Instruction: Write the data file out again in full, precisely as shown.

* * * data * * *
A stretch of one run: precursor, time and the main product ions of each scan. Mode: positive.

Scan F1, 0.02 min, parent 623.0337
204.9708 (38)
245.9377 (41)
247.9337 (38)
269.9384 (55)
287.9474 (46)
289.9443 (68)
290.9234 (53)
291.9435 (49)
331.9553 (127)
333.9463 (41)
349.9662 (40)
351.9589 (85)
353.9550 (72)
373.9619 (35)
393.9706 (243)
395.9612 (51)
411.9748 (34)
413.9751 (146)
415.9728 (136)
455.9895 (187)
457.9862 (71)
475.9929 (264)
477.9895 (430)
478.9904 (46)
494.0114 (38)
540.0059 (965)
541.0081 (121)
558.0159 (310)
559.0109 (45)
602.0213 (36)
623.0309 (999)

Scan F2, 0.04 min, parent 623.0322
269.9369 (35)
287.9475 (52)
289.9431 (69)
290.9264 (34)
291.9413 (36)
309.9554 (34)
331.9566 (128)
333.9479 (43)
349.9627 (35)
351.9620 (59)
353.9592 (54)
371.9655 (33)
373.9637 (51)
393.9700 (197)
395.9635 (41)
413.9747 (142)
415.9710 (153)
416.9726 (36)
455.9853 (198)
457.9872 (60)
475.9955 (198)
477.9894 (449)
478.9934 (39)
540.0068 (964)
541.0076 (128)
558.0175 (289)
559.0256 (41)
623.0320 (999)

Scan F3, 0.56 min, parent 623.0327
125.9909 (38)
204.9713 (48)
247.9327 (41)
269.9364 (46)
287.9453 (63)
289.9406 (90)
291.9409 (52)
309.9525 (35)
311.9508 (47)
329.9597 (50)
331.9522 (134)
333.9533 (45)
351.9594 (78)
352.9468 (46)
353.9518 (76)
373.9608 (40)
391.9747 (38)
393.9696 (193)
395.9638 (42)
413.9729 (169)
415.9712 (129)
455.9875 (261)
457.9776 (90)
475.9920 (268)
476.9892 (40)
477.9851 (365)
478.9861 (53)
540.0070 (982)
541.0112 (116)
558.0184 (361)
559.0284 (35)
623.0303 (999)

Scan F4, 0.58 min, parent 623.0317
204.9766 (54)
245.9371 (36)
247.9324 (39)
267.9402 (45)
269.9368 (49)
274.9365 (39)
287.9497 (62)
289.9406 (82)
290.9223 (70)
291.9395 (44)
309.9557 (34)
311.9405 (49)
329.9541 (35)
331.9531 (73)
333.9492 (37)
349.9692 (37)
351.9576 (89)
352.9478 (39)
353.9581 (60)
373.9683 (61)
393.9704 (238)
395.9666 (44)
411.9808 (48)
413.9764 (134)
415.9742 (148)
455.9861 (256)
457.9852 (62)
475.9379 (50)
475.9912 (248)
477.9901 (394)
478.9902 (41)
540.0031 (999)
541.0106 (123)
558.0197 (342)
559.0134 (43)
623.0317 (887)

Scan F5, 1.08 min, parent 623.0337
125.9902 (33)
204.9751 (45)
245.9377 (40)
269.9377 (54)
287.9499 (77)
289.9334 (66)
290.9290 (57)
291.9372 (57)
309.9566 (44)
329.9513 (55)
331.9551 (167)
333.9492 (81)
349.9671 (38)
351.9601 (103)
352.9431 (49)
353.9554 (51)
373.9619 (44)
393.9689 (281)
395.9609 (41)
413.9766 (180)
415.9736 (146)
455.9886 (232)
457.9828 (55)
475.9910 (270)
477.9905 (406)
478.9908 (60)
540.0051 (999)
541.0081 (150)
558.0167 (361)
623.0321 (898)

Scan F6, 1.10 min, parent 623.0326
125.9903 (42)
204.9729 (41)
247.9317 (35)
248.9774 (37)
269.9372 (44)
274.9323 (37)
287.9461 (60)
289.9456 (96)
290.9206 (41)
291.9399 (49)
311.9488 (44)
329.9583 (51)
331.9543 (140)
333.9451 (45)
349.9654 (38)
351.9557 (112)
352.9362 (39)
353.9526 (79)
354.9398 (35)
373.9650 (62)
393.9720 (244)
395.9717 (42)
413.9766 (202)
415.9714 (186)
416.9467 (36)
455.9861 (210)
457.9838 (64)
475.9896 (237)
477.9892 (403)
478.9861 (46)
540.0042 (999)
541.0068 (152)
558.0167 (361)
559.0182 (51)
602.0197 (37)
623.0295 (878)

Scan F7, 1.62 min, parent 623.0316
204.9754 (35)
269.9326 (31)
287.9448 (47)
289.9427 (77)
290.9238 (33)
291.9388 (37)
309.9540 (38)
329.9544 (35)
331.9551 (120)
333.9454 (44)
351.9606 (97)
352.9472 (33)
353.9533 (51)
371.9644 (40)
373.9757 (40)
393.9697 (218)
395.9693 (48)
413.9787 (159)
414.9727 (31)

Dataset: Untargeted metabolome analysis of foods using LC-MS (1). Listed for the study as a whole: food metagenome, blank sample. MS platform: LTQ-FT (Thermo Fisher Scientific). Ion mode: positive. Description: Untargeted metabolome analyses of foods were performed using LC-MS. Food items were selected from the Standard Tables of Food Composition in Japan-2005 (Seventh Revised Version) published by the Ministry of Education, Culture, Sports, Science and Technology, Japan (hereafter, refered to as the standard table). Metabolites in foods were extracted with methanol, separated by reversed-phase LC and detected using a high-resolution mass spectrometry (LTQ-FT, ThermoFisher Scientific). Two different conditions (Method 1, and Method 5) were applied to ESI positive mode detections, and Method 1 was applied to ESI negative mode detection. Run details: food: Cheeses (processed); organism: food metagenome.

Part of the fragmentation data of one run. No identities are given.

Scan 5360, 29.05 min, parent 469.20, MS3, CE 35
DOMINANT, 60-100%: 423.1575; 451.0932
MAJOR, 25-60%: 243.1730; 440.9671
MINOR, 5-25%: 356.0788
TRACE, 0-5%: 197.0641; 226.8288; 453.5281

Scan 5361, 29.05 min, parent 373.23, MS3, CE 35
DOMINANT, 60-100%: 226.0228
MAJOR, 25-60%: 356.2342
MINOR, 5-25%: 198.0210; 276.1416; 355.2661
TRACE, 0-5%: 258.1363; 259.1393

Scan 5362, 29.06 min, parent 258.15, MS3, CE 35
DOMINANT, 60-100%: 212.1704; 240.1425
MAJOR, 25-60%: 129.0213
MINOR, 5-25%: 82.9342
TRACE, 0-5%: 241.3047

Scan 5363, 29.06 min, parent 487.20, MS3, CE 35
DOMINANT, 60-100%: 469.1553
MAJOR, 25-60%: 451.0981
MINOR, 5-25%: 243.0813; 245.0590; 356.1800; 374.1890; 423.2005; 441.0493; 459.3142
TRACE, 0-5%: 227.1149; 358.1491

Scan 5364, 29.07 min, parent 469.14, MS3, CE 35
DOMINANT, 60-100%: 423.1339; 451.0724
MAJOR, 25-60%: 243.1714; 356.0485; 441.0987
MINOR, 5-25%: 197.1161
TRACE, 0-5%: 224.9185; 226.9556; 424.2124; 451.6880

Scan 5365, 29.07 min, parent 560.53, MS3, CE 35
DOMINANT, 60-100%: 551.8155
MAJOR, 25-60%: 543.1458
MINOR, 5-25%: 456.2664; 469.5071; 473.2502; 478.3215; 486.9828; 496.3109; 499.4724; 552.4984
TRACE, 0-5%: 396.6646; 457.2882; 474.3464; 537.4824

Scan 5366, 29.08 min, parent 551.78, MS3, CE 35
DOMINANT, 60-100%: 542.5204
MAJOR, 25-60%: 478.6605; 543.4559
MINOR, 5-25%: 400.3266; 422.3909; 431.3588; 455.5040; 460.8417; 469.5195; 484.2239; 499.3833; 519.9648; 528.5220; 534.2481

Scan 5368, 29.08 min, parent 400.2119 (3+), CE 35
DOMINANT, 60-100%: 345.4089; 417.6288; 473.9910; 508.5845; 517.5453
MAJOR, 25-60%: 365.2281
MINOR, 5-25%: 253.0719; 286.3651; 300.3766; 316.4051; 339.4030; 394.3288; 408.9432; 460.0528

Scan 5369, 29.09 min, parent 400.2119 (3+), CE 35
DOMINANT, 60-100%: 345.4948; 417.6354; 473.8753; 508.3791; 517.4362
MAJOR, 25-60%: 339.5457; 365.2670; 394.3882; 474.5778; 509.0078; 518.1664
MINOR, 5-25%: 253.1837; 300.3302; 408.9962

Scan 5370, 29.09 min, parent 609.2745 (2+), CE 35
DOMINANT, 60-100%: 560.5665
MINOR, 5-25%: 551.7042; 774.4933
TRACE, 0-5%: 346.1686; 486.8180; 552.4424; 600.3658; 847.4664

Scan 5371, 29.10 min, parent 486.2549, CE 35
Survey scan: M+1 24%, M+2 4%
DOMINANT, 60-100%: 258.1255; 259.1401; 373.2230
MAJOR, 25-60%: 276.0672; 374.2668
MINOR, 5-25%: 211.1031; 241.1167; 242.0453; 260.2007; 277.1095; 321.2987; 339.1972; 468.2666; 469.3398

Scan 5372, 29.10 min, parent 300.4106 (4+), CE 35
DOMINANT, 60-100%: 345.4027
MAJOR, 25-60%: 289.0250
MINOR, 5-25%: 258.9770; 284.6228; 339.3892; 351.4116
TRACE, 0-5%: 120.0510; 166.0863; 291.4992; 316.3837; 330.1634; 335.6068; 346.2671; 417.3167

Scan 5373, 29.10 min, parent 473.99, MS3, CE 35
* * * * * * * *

A stretch of one run: precursor, time and the main product ions of each scan. Mode: positive.

Scan F1, 0.02 min, parent 623.0337
204.9708 (38)
245.9377 (41)
247.9337 (38)
269.9384 (55)
287.9474 (46)
289.9443 (68)
290.9234 (53)
291.9435 (49)
331.9553 (127)
333.9463 (41)
349.9662 (40)
351.9589 (85)
353.9550 (72)
373.9619 (35)
393.9706 (243)
395.9612 (51)
411.9748 (34)
413.9751 (146)
415.9728 (136)
455.9895 (187)
457.9862 (71)
475.9929 (264)
477.9895 (430)
478.9904 (46)
494.0114 (38)
540.0059 (965)
541.0081 (121)
558.0159 (310)
559.0109 (45)
602.0213 (36)
623.0309 (999)

Scan F2, 0.04 min, parent 623.0322
269.9369 (35)
287.9475 (52)
289.9431 (69)
290.9264 (34)
291.9413 (36)
309.9554 (34)
331.9566 (128)
333.9479 (43)
349.9627 (35)
351.9620 (59)
353.9592 (54)
371.9655 (33)
373.9637 (51)
393.9700 (197)
395.9635 (41)
413.9747 (142)
415.9710 (153)
416.9726 (36)
455.9853 (198)
457.9872 (60)
475.9955 (198)
477.9894 (449)
478.9934 (39)
540.0068 (964)
541.0076 (128)
558.0175 (289)
559.0256 (41)
623.0320 (999)

Scan F3, 0.56 min, parent 623.0327
125.9909 (38)
204.9713 (48)
247.9327 (41)
269.9364 (46)
287.9453 (63)
289.9406 (90)
291.9409 (52)
309.9525 (35)
311.9508 (47)
329.9597 (50)
331.9522 (134)
333.9533 (45)
351.9594 (78)
352.9468 (46)
353.9518 (76)
373.9608 (40)
391.9747 (38)
393.9696 (193)
395.9638 (42)
413.9729 (169)
415.9712 (129)
455.9875 (261)
457.9776 (90)
475.9920 (268)
476.9892 (40)
477.9851 (365)
478.9861 (53)
540.0070 (982)
541.0112 (116)
558.0184 (361)
559.0284 (35)
623.0303 (999)

Scan F4, 0.58 min, parent 623.0317
204.9766 (54)
245.9371 (36)
247.9324 (39)
267.9402 (45)
269.9368 (49)
274.9365 (39)
287.9497 (62)
289.9406 (82)
290.9223 (70)
291.9395 (44)
309.9557 (34)
311.9405 (49)
329.9541 (35)
331.9531 (73)
333.9492 (37)
349.9692 (37)
351.9576 (89)
352.9478 (39)
353.9581 (60)
373.9683 (61)
393.9704 (238)
395.9666 (44)
411.9808 (48)
413.9764 (134)
415.9742 (148)
455.9861 (256)
457.9852 (62)
475.9379 (50)
475.9912 (248)
477.9901 (394)
478.9902 (41)
540.0031 (999)
541.0106 (123)
558.0197 (342)
559.0134 (43)
623.0317 (887)

Scan F5, 1.08 min, parent 623.0337
125.9902 (33)
204.9751 (45)
245.9377 (40)
269.9377 (54)
287.9499 (77)
289.9334 (66)
290.9290 (57)
291.9372 (57)
309.9566 (44)
329.9513 (55)
331.9551 (167)
333.9492 (81)
349.9671 (38)
351.9601 (103)
352.9431 (49)
353.9554 (51)
373.9619 (44)
393.9689 (281)
395.9609 (41)
413.9766 (180)
415.9736 (146)
455.9886 (232)
457.9828 (55)
475.9910 (270)
477.9905 (406)
478.9908 (60)
540.0051 (999)
541.0081 (150)
558.0167 (361)
623.0321 (898)

Scan F6, 1.10 min, parent 623.0326
125.9903 (42)
204.9729 (41)
247.9317 (35)
248.9774 (37)
269.9372 (44)
274.9323 (37)
287.9461 (60)
289.9456 (96)
290.9206 (41)
291.9399 (49)
311.9488 (44)
329.9583 (51)
331.9543 (140)
333.9451 (45)
349.9654 (38)
351.9557 (112)
352.9362 (39)
353.9526 (79)
354.9398 (35)
373.9650 (62)
393.9720 (244)
395.9717 (42)
413.9766 (202)
415.9714 (186)
416.9467 (36)
455.9861 (210)
457.9838 (64)
475.9896 (237)
477.9892 (403)
478.9861 (46)
540.0042 (999)
541.0068 (152)
558.0167 (361)
559.0182 (51)
602.0197 (37)
623.0295 (878)

Scan F7, 1.62 min, parent 623.0316
204.9754 (35)
269.9326 (31)
287.9448 (47)
289.9427 (77)
290.9238 (33)
291.9388 (37)
309.9540 (38)
329.9544 (35)
331.9551 (120)
333.9454 (44)
351.9606 (97)
352.9472 (33)
353.9533 (51)
371.9644 (40)
373.9757 (40)
393.9697 (218)
395.9693 (48)
413.9787 (159)
414.9727 (31)

Dataset: Untargeted metabolome analysis of foods using LC-MS (1). Listed for the study as a whole: food metagenome, blank sample. MS platform: LTQ-FT (Thermo Fisher Scientific). Ion mode: positive. Description: Untargeted metabolome analyses of foods were performed using LC-MS. Food items were selected from the Standard Tables of Food Composition in Japan-2005 (Seventh Revised Version) published by the Ministry of Education, Culture, Sports, Science and Technology, Japan (hereafter, refered to as the standard table). Metabolites in foods were extracted with methanol, separated by reversed-phase LC and detected using a high-resolution mass spectrometry (LTQ-FT, ThermoFisher Scientific). Two different conditions (Method 1, and Method 5) were applied to ESI positive mode detections, and Method 1 was applied to ESI negative mode detection. Run details: food: Cheeses (processed); organism: food metagenome.

Part of the fragmentation data of one run. No identities are given.

Scan 5360, 29.05 min, parent 469.20, MS3, CE 35
DOMINANT, 60-100%: 423.1575; 451.0932
MAJOR, 25-60%: 243.1730; 440.9671
MINOR, 5-25%: 356.0788
TRACE, 0-5%: 197.0641; 226.8288; 453.5281

Scan 5361, 29.05 min, parent 373.23, MS3, CE 35
DOMINANT, 60-100%: 226.0228
MAJOR, 25-60%: 356.2342
MINOR, 5-25%: 198.0210; 276.1416; 355.2661
TRACE, 0-5%: 258.1363; 259.1393

Scan 5362, 29.06 min, parent 258.15, MS3, CE 35
DOMINANT, 60-100%: 212.1704; 240.1425
MAJOR, 25-60%: 129.0213
MINOR, 5-25%: 82.9342
TRACE, 0-5%: 241.3047

Scan 5363, 29.06 min, parent 487.20, MS3, CE 35
DOMINANT, 60-100%: 469.1553
MAJOR, 25-60%: 451.0981
MINOR, 5-25%: 243.0813; 245.0590; 356.1800; 374.1890; 423.2005; 441.0493; 459.3142
TRACE, 0-5%: 227.1149; 358.1491

Scan 5364, 29.07 min, parent 469.14, MS3, CE 35
DOMINANT, 60-100%: 423.1339; 451.0724
MAJOR, 25-60%: 243.1714; 356.0485; 441.0987
MINOR, 5-25%: 197.1161
TRACE, 0-5%: 224.9185; 226.9556; 424.2124; 451.6880

Scan 5365, 29.07 min, parent 560.53, MS3, CE 35
DOMINANT, 60-100%: 551.8155
MAJOR, 25-60%: 543.1458
MINOR, 5-25%: 456.2664; 469.5071; 473.2502; 478.3215; 486.9828; 496.3109; 499.4724; 552.4984
TRACE, 0-5%: 396.6646; 457.2882; 474.3464; 537.4824

Scan 5366, 29.08 min, parent 551.78, MS3, CE 35
DOMINANT, 60-100%: 542.5204
MAJOR, 25-60%: 478.6605; 543.4559
MINOR, 5-25%: 400.3266; 422.3909; 431.3588; 455.5040; 460.8417; 469.5195; 484.2239; 499.3833; 519.9648; 528.5220; 534.2481

Scan 5368, 29.08 min, parent 400.2119 (3+), CE 35
DOMINANT, 60-100%: 345.4089; 417.6288; 473.9910; 508.5845; 517.5453
MAJOR, 25-60%: 365.2281
MINOR, 5-25%: 253.0719; 286.3651; 300.3766; 316.4051; 339.4030; 394.3288; 408.9432; 460.0528

Scan 5369, 29.09 min, parent 400.2119 (3+), CE 35
DOMINANT, 60-100%: 345.4948; 417.6354; 473.8753; 508.3791; 517.4362
MAJOR, 25-60%: 339.5457; 365.2670; 394.3882; 474.5778; 509.0078; 518.1664
MINOR, 5-25%: 253.1837; 300.3302; 408.9962

Scan 5370, 29.09 min, parent 609.2745 (2+), CE 35
DOMINANT, 60-100%: 560.5665
MINOR, 5-25%: 551.7042; 774.4933
TRACE, 0-5%: 346.1686; 486.8180; 552.4424; 600.3658; 847.4664

Scan 5371, 29.10 min, parent 486.2549, CE 35
Survey scan: M+1 24%, M+2 4%
DOMINANT, 60-100%: 258.1255; 259.1401; 373.2230
MAJOR, 25-60%: 276.0672; 374.2668
MINOR, 5-25%: 211.1031; 241.1167; 242.0453; 260.2007; 277.1095; 321.2987; 339.1972; 468.2666; 469.3398

Scan 5372, 29.10 min, parent 300.4106 (4+), CE 35
DOMINANT, 60-100%: 345.4027
MAJOR, 25-60%: 289.0250
MINOR, 5-25%: 258.9770; 284.6228; 339.3892; 351.4116
TRACE, 0-5%: 120.0510; 166.0863; 291.4992; 316.3837; 330.1634; 335.6068; 346.2671; 417.3167

Scan 5373, 29.10 min, parent 473.99, MS3, CE 35